Specifics: Obamacare and HIV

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From Think Progress By Tara Culp-Ressler

new brief from the Kaiser Family Foundation reports that President Obama’s health care reform represents a significant step forward for Americans with HIV, helping to expand health insurance to many HIV-positive individuals who would be “otherwise unable to access affordable and stable health care coverage.” Representing hugely important tactics to continue addressing the HIV/AIDS epidemic, several of Obamacare’s provisions will have a directly positive impact on the estimated 1.1 million Americans who live with the HIV virus:

  • Obamacare will prevent insurance companies from denying HIV-positive Americans coverage simply based on their HIV status. The health care reform law prohibits insurance companies from discriminating based on pre-existing conditions, including HIV. Before Obamacare, Americans living with HIV often struggled to find insurance companies willing to take them on — according to the Kaiser Family Foundation, just 13 percent of HIV-positive individuals were covered under private insurance in 2010.
  • Obamacare’s expansion of the Medicaid program helps low-income Americans with HIV who otherwise wouldn’t qualify for coverage. Over 40 percent of HIV-positive Americans accessed their health insurance through the Medicaid program in 2010, and expanding Medicaid even further will extend additional coverage to this community. Furthermore, under Obamacare, HIV-positive individuals do not have to have to be diagnosed with AIDS as a precursor to qualifying for Medicaid coverage. Although this was an old eligibility requirement for the program, the health reform law ensures the states that accept Obamacare’s Medicaid expansion will not have to impose this restriction on Americans living with the HIV virus.
  • HIV-positive Americans will no longer reach limits on the amount of treatment their insurance companies are willing to cover. Obamacare eliminates lifetime coverage caps and phases out annual limits, which will help all Americans with chronic conditions — including the Americans who rely on treatment for HIV infections — continue to be able to afford the care they need without reaching an arbitrary cut-off set by their insurance companies.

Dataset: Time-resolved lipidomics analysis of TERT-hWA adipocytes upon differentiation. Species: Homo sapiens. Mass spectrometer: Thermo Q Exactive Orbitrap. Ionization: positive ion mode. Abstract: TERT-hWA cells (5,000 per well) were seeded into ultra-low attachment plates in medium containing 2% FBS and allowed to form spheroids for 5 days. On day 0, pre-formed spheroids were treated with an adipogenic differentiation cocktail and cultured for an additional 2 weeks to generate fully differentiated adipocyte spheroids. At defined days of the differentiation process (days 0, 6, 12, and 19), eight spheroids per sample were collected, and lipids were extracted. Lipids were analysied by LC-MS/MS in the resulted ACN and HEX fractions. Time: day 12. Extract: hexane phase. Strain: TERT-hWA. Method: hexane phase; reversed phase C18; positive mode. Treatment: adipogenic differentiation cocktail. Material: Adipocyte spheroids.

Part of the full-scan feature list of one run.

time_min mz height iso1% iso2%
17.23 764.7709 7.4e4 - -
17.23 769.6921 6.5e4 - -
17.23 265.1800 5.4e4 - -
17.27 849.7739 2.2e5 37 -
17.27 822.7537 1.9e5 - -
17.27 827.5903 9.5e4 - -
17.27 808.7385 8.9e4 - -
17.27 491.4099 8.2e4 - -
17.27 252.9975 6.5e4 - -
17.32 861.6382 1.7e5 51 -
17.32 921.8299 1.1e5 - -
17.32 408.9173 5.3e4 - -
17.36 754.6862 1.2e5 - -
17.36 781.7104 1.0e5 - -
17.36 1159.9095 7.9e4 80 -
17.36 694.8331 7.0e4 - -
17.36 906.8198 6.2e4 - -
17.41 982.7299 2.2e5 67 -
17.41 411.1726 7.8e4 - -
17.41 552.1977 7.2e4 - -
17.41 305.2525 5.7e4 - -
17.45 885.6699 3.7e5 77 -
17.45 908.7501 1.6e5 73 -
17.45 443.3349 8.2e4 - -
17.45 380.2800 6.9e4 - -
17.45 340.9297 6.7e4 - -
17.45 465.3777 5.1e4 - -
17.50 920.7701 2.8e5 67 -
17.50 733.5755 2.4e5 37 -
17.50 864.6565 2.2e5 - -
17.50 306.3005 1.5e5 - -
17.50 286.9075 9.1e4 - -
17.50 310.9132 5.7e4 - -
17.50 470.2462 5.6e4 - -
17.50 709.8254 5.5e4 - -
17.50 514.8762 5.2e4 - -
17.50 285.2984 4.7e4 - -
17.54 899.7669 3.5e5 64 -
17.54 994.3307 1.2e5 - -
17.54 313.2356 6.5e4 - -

• HIV testing will likely be covered under Obamacare. This year, the U.S. Preventive Services Task Force is expected to recommend routine HIV screenings as a part of regular preventative care, similar to a routine blood pressure test. Since the health reform law requires insurers to cover the preventive services recommended by the Preventative Services Task Force, a new standard for HIV testing could ensure that it becomes a standard part of annual check-ups. The Centers for Disease Control estimates that about 20 percentof the total population of Americans who are infected with HIV don’t know they have the virus, so regular tests that don’t incur an out-of-pocket expense could help encourage more Americans to learn their status.
  • Since Obamacare helps close the prescription drug coverage gap for Medicare beneficiaries, HIV-positive individuals will be more likely to afford their drug treatments for the virus. By closing the “donut hole,” or the gap in coverage for expensive prescription drugs under the Medicare program, Obamacare will help ensure that older Americans living with HIV aren’t unable to afford any of the 26 antiretroviral drug treatments that can be used to combat HIV infections. Twelve percent of Americans with HIV relied on Medicare for their health coverage in 2010, and that number may rise significantly as the population of HIV-positive Americans continues to age.